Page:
Raw Cotton Fiber

Our cotton is grown in the rural villages high in the Chittagong Hill Tracts near the Burmese border in Southeast Bangladesh.  The growers are an indigenous tribe called the Mro.  The Mro grow this cotton alongside their food and use it make clothing for their village, selling the extra exclusively to The Tripty Project for added income.   



The seeds in the cotton are separated from the fiber using a hand made machine which acts as a primitive cotton gin.  This innovative hand made machine saves thousands of hours of work each year, allowing the artisans more time to spend with their village and family.  


The raw cotton must be spun into yarn before being dyed and woven.  The Mro use a traditional drop spinning technique that uses a top-like tool to stretch the fluffy cotton into yarn.  Also pictured is a women from the nearby village of Lama using a traditional spinning wheel.  A less mobile but more efficient form of spinning.


Once spun, the yarn is natural dyed and sun dried, using natural ingredients such as marigold flower, native tree bark, onion peels, or local fruits and plants. The women come together and collaborate in the dying process, sharing the workload and profits equally.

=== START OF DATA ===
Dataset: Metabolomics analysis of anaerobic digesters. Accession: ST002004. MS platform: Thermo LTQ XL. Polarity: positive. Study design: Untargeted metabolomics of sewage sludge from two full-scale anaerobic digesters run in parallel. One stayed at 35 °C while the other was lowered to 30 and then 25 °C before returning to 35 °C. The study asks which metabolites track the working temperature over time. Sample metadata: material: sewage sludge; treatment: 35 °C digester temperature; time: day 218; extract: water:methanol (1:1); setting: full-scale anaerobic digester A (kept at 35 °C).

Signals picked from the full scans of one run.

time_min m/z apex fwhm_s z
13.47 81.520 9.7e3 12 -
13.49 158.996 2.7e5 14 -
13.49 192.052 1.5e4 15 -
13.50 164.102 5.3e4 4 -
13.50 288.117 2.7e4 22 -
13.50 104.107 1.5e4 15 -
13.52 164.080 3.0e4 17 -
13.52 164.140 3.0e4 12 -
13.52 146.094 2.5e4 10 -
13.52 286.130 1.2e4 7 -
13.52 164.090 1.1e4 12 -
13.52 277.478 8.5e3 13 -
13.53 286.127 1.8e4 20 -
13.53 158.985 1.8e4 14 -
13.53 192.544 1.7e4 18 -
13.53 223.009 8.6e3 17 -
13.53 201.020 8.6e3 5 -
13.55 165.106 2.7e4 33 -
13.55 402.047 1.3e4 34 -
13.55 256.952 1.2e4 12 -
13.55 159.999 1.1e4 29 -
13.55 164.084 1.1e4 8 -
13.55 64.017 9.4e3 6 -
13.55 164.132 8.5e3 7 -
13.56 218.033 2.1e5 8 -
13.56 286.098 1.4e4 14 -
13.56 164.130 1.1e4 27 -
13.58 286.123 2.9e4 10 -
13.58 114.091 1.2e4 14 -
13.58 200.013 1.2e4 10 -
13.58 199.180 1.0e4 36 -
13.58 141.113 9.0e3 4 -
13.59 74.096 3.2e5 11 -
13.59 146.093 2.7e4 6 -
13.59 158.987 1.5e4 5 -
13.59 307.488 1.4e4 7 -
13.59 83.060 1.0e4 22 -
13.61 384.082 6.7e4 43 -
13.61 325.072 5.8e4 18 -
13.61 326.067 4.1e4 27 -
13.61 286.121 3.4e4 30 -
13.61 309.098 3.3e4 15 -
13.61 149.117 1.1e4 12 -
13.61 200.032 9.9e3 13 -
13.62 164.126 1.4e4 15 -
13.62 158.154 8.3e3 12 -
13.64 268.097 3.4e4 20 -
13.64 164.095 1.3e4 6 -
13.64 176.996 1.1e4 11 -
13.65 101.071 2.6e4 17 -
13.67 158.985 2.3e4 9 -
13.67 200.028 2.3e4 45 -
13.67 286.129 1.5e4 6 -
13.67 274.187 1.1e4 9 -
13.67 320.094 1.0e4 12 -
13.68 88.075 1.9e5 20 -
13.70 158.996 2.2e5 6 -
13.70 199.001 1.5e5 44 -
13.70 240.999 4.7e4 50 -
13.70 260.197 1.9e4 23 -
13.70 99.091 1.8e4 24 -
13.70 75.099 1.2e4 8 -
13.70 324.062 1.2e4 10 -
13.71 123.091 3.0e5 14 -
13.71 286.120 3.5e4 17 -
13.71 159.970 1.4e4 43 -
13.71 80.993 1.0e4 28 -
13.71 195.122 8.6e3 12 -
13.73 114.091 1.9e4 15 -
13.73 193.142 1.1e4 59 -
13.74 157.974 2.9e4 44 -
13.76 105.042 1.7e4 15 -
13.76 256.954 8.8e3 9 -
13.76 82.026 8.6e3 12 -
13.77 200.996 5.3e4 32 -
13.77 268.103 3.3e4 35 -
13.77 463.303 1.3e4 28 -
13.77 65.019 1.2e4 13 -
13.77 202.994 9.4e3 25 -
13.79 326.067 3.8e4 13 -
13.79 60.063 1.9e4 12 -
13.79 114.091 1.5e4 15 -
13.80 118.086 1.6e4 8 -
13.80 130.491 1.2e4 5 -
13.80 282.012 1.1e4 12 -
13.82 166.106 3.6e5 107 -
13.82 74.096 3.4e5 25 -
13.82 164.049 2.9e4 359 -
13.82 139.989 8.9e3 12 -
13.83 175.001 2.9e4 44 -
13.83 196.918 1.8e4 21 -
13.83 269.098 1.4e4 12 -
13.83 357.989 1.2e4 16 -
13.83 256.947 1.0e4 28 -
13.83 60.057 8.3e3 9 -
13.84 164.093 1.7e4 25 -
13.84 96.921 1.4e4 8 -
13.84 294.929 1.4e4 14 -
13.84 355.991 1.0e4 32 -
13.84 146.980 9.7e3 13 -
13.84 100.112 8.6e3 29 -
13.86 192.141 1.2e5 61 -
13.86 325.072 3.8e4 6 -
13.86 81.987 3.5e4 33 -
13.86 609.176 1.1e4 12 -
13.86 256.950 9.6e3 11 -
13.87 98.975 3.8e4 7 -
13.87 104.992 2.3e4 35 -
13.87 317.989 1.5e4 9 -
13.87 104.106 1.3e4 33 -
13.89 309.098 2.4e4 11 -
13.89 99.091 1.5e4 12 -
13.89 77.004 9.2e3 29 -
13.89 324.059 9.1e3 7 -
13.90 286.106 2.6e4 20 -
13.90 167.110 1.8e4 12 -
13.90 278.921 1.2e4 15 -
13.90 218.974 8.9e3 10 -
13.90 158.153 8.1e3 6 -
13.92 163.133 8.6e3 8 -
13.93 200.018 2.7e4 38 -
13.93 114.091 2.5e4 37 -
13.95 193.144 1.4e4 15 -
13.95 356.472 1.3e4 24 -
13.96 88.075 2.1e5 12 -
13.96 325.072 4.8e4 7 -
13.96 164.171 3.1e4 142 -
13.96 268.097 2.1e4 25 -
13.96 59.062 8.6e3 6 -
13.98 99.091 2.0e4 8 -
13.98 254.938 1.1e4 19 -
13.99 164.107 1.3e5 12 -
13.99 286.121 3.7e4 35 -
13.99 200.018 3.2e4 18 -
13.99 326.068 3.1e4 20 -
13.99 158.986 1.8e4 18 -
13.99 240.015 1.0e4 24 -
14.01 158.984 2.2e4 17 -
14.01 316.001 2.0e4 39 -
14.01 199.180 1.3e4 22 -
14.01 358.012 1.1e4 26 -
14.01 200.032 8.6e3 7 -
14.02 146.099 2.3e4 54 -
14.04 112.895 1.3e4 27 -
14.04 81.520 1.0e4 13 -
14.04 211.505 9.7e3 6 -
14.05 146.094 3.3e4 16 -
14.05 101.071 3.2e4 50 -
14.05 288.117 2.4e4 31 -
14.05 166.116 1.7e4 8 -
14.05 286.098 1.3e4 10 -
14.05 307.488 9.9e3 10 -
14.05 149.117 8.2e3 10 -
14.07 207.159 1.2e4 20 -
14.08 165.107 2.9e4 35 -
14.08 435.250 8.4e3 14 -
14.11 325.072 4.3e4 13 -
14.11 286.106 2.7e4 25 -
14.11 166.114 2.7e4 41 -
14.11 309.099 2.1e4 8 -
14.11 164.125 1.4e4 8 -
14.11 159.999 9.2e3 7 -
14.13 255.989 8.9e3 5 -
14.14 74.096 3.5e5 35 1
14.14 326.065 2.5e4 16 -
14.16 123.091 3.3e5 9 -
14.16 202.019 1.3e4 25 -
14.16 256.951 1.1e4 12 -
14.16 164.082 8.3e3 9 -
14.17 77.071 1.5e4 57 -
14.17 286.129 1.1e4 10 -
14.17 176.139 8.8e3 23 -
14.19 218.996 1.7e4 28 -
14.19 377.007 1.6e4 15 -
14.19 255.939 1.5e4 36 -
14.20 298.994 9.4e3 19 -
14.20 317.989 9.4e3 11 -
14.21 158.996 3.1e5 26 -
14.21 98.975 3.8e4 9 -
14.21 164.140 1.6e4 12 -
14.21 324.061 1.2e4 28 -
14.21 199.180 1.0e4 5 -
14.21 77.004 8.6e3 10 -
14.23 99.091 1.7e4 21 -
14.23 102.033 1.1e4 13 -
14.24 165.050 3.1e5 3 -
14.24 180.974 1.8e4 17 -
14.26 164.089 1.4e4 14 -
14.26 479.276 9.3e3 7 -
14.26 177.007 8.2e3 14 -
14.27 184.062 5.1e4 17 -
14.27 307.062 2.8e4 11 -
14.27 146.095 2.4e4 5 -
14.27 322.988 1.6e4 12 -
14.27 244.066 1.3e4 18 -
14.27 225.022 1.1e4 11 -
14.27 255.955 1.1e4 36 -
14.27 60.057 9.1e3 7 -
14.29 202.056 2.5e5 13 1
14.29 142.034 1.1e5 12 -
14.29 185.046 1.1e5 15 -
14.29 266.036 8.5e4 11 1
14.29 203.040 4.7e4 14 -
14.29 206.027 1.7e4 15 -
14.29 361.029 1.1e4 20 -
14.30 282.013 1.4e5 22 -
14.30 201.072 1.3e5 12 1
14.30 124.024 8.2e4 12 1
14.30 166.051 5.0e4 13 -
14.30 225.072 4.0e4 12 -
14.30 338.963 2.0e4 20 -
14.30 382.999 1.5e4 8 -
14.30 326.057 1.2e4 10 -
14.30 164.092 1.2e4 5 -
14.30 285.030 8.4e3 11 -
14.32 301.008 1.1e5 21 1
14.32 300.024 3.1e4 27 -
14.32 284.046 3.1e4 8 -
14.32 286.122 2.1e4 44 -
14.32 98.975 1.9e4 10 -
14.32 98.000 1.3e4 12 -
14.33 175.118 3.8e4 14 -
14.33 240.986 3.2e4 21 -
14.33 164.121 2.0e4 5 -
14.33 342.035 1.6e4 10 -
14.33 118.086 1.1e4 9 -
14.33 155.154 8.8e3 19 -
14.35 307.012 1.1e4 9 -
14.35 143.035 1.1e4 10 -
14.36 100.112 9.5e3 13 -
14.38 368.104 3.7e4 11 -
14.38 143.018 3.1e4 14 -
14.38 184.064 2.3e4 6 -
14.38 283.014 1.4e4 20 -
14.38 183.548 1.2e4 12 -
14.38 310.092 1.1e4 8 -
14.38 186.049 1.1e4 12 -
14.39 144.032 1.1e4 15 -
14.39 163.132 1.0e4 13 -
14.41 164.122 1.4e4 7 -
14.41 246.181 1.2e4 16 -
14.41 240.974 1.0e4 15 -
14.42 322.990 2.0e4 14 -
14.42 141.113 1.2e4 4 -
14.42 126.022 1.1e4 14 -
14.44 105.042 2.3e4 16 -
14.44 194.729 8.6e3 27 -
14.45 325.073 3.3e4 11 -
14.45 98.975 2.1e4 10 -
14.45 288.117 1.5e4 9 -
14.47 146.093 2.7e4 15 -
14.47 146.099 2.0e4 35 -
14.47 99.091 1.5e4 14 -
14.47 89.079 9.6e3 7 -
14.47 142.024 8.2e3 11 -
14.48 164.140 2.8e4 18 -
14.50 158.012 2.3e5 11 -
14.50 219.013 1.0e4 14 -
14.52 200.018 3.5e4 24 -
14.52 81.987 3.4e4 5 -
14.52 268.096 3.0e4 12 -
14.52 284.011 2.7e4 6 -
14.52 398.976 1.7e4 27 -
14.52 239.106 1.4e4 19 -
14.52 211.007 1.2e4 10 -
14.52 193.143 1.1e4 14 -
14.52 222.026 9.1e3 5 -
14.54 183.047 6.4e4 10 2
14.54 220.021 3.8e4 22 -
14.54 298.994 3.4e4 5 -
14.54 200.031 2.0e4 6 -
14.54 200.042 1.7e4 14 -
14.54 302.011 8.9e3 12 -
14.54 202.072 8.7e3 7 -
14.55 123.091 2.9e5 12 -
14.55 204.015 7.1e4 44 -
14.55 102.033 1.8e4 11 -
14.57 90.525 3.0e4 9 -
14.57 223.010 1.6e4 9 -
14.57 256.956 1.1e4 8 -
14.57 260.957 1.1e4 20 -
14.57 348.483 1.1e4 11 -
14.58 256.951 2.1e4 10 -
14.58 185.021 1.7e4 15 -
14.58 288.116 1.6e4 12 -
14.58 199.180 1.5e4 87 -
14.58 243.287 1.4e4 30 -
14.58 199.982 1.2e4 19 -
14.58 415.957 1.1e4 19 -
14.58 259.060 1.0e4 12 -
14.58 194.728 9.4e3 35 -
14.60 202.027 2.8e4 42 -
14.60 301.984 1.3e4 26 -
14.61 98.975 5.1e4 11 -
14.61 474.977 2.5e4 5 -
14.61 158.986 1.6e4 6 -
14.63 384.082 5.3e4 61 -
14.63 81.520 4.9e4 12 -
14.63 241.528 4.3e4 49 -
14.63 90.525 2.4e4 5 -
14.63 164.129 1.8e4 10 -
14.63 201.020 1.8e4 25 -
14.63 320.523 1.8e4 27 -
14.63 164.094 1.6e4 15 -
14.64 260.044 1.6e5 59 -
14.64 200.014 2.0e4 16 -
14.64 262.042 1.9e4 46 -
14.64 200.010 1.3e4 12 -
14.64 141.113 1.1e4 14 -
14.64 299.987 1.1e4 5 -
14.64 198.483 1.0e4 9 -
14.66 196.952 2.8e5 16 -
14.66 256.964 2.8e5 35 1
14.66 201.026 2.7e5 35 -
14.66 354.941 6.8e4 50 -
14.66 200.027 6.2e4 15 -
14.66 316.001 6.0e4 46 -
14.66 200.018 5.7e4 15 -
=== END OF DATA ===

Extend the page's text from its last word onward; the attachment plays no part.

Weavings are done on small backstrap looms which are set up in common spaces or outside a home.  Women usually weave in the evenings or in between household chores, allowing them to practice their craft and earn a modest living while taking care of their children and preserving their native village lifestyle.



Once woven, the fabric is brought to Savar where the fabric is cut, sewn and transformed into the final Tripty products.  The items are constructed in a rehabilitation "factory" which works with the women victims of the Rana Plaza building collapse.  These victims are given health care, child care and a good wage while being able to work in a comfortable, positive, peaceful environment.